Why Doing Everything Wrong May Be the Key to Happiness and Success

The Slinky. Post It Notes. Cornflakes. What do all of these things have in common? Richard James, the inventor of The Slinky, initially created the now famous toy as a stabilizer for ship equipment. When he knocked it off a shelf on accident, he watched it do its famous Slinky walk, and the toy that […]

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The Slinky. Post It Notes. Cornflakes.

What do all of these things have in common?

Richard James, the inventor of The Slinky, initially created the now famous toy as a stabilizer for ship equipment. When he knocked it off a shelf on accident, he watched it do its famous Slinky walk, and the toy that has brought joy to millions of people of all ages was born.

Many of the greatest creations we have in the world today often come from seemingly unrelated ideas or projects that have gone slightly awry.

What if the same was true for your life?

What if everything you would call a failure is actually a springboard into possibility? What if all the things that you’ve been told were wrong about you were actually what makes you strong?

When I was in grade school, my report cards always came back with something along the lines of “Paula is very intelligent and easy to be around, but she talks too much in class.”

Fast forward to adulthood and I have multiple business that require me to engage with the public, including conversing with strangers with a level of warmth and ease. In fact, the feedback I often get from my clients is that they feel so comfortable around me and love that they can be themselves.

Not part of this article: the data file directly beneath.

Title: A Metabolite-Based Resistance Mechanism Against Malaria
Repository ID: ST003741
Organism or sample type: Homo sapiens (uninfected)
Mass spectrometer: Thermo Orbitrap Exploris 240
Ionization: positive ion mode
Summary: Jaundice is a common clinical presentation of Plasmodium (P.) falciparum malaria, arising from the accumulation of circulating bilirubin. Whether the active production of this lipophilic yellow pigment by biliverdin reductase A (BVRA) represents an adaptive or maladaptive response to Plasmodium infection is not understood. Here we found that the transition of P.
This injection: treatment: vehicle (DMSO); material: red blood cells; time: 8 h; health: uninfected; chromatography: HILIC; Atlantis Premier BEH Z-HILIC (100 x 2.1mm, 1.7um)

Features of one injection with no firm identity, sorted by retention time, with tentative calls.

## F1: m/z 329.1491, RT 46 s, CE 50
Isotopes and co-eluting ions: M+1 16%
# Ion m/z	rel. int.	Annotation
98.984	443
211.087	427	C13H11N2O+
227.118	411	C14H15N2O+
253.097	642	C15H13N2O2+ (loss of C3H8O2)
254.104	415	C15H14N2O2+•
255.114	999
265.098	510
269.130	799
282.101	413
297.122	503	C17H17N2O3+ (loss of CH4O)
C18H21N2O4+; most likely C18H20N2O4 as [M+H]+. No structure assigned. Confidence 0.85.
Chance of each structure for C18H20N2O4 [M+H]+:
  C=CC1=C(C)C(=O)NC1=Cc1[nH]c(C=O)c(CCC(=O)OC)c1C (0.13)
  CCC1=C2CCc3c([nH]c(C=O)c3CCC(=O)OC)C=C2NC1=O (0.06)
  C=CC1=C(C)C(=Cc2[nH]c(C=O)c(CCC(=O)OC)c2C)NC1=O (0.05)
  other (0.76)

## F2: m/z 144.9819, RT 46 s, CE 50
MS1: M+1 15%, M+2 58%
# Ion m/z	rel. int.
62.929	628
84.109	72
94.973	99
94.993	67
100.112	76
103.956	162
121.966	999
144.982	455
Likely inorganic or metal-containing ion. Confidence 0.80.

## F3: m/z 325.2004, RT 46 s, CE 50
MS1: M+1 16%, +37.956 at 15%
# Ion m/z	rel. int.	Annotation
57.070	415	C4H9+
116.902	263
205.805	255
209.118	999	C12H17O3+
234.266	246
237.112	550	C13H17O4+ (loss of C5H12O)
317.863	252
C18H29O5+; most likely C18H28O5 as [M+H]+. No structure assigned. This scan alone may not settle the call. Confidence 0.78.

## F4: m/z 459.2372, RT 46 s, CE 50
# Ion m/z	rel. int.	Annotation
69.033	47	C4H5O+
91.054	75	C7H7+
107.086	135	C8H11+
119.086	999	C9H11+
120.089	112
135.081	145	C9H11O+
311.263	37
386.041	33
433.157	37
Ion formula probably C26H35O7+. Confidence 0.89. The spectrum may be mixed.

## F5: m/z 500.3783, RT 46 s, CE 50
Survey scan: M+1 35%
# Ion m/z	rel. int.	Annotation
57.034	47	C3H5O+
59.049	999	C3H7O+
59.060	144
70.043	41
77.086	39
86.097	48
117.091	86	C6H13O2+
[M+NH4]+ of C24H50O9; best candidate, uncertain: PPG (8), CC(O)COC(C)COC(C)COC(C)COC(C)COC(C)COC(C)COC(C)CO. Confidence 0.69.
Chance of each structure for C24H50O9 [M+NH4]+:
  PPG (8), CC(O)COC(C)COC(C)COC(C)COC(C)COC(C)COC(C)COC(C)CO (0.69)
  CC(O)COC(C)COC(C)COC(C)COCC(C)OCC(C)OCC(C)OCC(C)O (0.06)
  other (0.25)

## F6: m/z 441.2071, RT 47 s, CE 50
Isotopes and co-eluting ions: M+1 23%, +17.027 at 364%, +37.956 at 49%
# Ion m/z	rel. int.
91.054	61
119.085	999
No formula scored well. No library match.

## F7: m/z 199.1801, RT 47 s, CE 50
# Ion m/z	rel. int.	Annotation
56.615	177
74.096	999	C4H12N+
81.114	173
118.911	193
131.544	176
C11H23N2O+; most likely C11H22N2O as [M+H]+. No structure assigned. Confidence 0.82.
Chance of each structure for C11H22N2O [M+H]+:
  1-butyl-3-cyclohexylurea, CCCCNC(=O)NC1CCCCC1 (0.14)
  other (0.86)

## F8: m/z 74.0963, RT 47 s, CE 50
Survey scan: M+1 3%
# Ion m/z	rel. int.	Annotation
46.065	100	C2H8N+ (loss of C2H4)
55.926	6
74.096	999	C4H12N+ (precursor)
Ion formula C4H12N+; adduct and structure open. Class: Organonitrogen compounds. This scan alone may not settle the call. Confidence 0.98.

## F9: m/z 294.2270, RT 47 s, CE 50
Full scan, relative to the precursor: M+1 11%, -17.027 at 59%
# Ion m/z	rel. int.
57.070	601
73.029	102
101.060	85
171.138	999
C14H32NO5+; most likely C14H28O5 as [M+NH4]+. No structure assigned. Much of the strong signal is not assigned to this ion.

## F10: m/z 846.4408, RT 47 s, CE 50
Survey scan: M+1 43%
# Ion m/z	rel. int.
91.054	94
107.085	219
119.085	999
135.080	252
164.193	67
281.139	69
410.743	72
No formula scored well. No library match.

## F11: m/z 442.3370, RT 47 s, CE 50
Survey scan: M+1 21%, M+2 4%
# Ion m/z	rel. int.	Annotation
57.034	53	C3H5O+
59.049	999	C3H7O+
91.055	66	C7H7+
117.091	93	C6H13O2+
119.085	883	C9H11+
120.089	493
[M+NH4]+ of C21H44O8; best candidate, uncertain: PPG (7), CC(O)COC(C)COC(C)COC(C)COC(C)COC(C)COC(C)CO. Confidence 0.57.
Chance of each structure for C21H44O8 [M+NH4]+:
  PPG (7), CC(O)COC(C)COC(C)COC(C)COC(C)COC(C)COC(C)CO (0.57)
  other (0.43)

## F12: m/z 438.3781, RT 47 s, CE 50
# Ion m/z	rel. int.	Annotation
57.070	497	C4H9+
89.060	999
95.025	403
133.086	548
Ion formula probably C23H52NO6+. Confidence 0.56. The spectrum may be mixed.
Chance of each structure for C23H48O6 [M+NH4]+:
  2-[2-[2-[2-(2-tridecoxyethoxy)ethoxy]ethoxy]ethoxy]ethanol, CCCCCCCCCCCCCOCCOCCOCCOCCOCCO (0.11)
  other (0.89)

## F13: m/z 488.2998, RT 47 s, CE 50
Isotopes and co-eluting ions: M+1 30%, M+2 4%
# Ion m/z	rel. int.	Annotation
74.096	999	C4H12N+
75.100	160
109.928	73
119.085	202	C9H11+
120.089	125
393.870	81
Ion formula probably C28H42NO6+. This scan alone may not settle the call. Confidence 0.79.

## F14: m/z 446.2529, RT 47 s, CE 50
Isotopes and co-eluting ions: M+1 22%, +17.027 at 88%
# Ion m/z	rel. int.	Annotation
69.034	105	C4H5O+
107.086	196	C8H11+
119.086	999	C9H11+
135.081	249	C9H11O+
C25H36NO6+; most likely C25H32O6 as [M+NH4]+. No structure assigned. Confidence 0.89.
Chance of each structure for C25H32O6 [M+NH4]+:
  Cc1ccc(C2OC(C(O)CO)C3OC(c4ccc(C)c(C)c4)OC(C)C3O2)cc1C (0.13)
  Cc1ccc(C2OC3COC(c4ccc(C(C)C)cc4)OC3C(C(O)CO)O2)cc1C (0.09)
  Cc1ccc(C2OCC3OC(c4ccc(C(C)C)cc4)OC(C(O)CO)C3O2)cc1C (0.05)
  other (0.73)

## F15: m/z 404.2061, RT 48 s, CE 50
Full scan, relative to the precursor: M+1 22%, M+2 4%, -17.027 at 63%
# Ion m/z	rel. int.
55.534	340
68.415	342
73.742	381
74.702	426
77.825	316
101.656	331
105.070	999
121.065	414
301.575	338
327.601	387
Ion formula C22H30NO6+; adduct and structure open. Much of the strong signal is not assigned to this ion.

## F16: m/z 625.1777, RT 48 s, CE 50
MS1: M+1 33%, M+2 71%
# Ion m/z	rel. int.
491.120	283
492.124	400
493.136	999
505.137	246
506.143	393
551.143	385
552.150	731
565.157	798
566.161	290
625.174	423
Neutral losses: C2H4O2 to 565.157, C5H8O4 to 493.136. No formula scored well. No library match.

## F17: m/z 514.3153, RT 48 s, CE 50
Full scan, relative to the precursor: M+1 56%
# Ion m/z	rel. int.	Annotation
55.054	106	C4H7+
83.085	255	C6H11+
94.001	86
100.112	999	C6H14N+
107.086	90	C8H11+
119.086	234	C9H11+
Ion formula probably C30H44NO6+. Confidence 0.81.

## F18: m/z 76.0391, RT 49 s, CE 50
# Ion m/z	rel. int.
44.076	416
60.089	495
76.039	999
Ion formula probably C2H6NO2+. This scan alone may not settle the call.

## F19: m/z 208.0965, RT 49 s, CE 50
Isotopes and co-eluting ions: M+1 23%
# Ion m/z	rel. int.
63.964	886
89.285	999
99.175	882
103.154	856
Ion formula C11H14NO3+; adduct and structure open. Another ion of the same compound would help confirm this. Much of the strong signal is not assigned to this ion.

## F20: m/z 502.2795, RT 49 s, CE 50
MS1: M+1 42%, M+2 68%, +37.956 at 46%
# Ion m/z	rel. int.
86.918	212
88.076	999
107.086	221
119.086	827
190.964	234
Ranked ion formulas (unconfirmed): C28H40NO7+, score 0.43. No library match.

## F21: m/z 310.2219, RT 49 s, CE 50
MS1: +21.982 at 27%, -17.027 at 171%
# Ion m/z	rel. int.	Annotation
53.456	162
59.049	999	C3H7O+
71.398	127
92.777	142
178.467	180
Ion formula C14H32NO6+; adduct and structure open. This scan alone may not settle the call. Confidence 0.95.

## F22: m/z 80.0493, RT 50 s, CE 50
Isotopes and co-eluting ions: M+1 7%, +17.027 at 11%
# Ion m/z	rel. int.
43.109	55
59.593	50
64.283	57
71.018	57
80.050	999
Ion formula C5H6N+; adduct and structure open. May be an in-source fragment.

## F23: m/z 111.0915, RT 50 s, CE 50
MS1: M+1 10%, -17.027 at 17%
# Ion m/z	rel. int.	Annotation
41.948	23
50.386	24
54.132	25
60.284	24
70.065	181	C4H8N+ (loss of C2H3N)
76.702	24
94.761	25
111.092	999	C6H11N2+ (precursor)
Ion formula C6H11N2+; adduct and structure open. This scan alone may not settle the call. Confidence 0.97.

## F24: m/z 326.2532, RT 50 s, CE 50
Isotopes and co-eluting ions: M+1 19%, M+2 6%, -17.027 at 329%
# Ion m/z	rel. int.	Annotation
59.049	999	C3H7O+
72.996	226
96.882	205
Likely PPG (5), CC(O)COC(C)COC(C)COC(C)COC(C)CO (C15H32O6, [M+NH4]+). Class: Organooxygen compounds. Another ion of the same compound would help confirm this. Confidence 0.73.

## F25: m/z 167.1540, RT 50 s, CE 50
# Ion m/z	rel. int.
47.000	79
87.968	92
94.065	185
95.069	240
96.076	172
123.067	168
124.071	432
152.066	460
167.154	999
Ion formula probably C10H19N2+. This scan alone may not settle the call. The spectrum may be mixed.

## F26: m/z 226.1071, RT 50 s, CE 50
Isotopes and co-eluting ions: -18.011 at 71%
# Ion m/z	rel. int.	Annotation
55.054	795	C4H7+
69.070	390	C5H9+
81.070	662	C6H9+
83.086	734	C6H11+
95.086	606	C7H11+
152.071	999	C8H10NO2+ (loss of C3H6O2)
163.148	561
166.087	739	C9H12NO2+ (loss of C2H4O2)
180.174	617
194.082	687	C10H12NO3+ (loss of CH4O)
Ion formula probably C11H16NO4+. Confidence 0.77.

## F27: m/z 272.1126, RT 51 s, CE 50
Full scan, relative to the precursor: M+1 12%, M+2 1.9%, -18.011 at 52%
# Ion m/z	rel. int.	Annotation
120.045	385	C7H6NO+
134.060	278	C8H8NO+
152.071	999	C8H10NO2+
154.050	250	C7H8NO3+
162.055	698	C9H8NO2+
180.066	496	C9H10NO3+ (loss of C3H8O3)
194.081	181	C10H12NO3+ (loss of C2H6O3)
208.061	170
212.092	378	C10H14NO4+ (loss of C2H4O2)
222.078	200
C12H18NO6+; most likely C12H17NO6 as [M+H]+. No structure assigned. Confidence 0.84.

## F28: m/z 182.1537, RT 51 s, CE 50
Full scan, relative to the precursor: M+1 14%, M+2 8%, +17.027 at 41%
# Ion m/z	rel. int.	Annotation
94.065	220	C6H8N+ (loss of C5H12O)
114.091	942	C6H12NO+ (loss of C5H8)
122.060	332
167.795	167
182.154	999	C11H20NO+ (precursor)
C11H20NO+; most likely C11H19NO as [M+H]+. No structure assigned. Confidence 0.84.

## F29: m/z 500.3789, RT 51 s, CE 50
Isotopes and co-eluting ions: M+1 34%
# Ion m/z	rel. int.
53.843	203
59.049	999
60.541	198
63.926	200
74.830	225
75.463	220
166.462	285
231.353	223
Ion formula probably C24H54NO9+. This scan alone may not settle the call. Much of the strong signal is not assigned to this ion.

What if I had taken that projection about being “too talkative” and cut off that skill at a young age? What if I bought that wrongness as just that, a wrongness, and stopped engaging with the world around me? I’d have less joy, less fun and certainly less money.

What’s the thing that you’ve been made wrong for that if you didn’t actually buy it as a wrongness would catapult you into the life, business and living that you truly desire and know is possible? At the foundation of happiness and success is you acknowledging you. Two of my favorite questions that got me out of the wrongness of me and into acknowledging my brilliance are:

What is great about me that I have never acknowledged?

What have I been refusing to acknowledge about me that if I acknowledged it would create my life as far more ease filled and joyful?

Asking these questions daily is a practice in self-acknowledgement.

Start by writing down the things that come easy to you. The things that you often dismiss because you can do them with your eyes closed, an arm tied behind your back and standing on one foot. All at the same time!

What if, just like the Slinky, that difference that is uniquely you, is the key to not only your happiness and success, but an absolute invitation to the world around you?

Will you acknowledge how brilliant you are?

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